In recent months, masks have become a highly polarising topic. Despite intense debates online, and the sometimes violent conflicts that erupt in public about mask requirements, the science behind mask-wearing is not at all controversial.
There’s extensive evidence to support wearing a mask to protect both yourself and other people, and help slow the spread of the coronavirus.
Here are some of the most common myths used to argue against mask-wearing, and why they’re wrong.
Wearing a mask won’t worsen a coronavirus infection
Myth: If I have the virus, wearing a mask means I’ll be re-exposed to viral particles I exhale, making me sicker.
Fact: This claim was circulated in the pseudoscience documentary Plandemic, which has been thoroughly debunked by scientists.
You can’t reinfect yourself if you already have the virus, and it’s impossible for it to somehow “reactivate” in your body, research has shown.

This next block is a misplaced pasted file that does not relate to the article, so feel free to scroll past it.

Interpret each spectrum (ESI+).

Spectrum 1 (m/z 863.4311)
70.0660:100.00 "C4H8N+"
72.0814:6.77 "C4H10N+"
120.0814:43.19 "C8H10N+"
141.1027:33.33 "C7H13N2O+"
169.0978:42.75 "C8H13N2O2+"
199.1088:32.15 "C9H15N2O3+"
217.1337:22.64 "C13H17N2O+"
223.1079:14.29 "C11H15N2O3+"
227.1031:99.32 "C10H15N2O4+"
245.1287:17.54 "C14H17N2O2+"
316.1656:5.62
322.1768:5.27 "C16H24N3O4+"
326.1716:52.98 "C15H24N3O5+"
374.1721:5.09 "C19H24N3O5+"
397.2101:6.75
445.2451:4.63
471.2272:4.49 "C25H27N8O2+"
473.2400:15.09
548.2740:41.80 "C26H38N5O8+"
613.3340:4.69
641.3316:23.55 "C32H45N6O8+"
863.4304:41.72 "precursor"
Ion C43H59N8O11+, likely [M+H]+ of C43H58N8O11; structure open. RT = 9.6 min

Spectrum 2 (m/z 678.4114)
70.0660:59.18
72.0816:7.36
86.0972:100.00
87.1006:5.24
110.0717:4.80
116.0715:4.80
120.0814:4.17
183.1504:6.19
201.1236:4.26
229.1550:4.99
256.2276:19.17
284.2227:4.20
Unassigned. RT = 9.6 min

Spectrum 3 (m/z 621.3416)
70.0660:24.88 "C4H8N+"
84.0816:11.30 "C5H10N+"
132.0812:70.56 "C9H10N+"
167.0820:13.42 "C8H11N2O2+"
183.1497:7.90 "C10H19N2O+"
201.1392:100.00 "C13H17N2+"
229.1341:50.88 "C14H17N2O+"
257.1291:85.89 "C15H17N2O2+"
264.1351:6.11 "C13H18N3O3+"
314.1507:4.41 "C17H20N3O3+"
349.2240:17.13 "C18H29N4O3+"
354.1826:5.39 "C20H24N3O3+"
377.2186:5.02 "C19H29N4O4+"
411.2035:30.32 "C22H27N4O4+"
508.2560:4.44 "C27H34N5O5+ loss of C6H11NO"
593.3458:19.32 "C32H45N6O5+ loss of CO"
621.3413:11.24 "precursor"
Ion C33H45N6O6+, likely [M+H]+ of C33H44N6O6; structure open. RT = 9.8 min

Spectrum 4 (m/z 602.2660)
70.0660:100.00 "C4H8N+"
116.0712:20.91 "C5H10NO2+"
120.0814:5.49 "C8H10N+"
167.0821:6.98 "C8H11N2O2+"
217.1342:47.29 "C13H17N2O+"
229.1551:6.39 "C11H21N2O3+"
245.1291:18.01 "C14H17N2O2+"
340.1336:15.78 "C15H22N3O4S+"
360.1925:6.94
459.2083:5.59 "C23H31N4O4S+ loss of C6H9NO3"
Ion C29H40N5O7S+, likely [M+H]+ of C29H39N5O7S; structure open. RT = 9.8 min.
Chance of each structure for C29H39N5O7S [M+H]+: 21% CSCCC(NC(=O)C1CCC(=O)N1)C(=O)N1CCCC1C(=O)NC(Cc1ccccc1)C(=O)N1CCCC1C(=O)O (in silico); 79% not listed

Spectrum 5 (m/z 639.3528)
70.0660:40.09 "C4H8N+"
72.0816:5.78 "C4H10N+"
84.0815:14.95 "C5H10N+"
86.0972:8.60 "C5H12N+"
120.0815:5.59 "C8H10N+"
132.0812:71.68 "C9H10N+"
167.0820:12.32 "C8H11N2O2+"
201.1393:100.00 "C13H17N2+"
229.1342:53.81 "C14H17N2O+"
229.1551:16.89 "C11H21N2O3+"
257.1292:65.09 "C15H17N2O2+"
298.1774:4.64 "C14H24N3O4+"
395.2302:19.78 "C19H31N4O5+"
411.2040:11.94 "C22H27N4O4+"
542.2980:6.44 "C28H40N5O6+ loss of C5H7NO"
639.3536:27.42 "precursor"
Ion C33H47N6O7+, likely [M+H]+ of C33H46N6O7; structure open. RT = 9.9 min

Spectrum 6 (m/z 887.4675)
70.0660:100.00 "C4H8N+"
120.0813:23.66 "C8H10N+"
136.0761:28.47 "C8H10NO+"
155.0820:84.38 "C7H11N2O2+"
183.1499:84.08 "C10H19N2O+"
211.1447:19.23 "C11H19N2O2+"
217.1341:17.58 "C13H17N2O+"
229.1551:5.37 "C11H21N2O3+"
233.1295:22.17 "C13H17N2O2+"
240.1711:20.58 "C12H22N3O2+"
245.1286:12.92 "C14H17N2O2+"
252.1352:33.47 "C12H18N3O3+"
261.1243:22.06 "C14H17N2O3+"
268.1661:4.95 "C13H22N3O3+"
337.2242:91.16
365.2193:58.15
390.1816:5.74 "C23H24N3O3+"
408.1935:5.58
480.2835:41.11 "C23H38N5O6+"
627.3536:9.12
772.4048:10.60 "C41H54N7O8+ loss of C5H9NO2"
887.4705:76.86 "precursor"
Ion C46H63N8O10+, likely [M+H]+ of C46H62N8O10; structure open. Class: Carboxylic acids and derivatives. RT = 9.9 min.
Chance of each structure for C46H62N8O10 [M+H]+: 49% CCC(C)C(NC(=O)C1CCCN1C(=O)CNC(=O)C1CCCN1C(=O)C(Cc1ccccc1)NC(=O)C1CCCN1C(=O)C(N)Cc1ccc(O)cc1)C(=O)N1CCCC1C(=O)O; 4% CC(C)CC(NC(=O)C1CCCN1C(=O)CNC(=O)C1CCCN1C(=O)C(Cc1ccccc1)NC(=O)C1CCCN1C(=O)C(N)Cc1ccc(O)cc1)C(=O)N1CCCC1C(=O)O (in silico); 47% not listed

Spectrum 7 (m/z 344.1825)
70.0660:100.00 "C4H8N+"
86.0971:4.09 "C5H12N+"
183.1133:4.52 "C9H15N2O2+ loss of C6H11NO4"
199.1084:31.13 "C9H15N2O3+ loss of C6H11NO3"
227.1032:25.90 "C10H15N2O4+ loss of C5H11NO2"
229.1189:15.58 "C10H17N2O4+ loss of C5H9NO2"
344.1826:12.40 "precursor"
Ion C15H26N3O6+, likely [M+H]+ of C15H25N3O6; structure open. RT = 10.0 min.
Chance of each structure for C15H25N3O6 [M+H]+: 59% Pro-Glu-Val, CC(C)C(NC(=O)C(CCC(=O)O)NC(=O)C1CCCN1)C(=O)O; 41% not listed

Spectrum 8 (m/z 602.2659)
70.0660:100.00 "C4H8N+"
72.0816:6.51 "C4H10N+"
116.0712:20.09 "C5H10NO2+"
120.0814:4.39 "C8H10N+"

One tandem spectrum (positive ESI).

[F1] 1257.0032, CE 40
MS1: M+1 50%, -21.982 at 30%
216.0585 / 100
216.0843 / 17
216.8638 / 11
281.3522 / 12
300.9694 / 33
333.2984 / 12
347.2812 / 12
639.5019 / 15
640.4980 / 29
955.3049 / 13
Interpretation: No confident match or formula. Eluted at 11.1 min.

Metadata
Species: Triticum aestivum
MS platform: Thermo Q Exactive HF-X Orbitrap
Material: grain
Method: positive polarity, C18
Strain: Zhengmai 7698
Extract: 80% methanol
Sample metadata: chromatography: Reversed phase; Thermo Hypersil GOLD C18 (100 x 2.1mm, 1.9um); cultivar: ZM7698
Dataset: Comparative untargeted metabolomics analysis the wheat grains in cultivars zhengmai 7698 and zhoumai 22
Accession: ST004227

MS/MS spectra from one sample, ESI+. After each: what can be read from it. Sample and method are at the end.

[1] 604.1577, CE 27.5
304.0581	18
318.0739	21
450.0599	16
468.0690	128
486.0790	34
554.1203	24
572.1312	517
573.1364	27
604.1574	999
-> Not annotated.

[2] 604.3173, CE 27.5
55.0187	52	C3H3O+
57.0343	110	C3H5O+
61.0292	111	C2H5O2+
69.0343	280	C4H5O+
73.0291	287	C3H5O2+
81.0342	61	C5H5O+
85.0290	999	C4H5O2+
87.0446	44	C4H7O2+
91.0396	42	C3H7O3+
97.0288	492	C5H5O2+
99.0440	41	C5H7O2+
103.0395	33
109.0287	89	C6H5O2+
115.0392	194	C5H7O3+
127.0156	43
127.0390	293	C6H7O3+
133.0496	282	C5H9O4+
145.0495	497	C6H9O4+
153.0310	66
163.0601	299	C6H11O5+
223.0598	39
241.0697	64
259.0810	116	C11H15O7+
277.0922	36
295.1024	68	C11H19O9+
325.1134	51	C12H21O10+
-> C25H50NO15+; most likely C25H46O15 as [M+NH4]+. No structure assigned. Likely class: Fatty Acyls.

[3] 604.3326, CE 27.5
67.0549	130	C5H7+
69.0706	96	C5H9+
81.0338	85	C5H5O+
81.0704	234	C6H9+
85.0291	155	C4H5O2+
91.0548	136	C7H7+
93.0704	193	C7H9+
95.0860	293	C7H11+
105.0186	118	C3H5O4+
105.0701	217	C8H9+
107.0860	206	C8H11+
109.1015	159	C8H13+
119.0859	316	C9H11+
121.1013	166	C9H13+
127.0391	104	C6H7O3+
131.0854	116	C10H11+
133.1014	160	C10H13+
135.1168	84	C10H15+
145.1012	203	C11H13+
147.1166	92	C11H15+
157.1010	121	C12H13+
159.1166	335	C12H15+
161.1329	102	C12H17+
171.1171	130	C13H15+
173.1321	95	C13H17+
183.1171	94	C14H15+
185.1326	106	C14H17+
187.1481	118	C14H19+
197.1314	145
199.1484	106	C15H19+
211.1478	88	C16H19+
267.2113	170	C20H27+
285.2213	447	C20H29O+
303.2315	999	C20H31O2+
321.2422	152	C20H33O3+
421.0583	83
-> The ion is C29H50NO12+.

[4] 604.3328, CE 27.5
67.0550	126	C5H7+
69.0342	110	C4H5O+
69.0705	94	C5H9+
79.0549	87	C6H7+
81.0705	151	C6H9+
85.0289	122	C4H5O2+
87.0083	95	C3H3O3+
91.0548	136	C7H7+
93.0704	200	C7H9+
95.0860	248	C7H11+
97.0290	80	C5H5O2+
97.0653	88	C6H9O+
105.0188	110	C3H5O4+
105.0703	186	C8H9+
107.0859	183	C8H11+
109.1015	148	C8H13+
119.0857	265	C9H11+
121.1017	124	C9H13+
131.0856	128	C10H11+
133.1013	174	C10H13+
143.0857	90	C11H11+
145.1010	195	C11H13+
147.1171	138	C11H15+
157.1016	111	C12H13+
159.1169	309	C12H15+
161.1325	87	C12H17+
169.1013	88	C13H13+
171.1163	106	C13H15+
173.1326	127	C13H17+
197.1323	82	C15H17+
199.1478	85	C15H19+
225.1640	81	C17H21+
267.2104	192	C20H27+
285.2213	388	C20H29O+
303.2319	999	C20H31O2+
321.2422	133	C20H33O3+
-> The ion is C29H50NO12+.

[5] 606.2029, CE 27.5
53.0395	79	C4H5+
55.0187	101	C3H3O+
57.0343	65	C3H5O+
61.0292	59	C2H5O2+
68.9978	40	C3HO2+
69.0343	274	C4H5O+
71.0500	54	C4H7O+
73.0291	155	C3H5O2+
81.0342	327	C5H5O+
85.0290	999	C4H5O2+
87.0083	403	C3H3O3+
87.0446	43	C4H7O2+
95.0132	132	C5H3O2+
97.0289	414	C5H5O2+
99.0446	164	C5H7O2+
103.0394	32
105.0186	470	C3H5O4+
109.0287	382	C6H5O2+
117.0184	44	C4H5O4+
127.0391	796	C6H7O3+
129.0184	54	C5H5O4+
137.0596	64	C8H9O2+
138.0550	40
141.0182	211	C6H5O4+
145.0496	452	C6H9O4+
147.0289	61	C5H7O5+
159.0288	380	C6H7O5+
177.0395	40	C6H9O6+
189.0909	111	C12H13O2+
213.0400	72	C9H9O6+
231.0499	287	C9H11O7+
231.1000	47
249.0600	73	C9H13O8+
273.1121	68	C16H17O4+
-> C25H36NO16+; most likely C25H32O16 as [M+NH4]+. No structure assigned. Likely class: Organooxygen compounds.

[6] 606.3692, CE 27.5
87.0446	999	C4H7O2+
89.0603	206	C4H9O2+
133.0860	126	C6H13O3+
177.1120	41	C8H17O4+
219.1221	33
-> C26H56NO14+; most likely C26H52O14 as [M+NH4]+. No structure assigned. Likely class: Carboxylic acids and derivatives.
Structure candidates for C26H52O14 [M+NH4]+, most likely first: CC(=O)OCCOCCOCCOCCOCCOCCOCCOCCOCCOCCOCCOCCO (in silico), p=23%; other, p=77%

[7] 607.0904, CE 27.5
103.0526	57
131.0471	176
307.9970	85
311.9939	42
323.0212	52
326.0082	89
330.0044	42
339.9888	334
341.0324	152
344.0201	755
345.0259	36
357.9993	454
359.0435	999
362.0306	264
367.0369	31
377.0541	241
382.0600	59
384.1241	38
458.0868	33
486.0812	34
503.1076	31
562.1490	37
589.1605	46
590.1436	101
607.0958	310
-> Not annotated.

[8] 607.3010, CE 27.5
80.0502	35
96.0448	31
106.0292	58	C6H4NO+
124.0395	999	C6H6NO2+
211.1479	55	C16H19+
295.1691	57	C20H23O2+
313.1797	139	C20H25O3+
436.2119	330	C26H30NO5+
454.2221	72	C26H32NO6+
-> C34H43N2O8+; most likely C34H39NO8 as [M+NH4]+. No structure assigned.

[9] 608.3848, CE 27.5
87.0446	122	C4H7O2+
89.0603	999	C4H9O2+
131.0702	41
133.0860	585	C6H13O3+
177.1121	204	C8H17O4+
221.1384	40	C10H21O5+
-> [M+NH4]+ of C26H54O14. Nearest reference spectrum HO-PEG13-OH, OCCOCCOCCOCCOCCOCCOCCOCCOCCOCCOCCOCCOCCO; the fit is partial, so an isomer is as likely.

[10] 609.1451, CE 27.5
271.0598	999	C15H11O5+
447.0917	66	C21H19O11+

“There is no science behind it, and it’s totally false,” microbiologist Dr. Miryam Wahrman, author of The Hand Book: Surviving in a Germ-filled World, previously told Business Insider about this claim.
More and more evidence suggests that once your body mounts an immune response to COVID-19, it’s protected – for some time – from reinfection.
Masks don’t reduce your oxygen levels
Myth: I can’t breathe in a mask. It might be dangerous to wear one because it could limit my oxygen levels.
Fact: Masks have consistently been shown to be safe, which is why they were already used heavily by medical personnel even before the pandemic. The common rumour that they reduce the oxygen saturation level of your blood has been debunked by multiple medical doctors.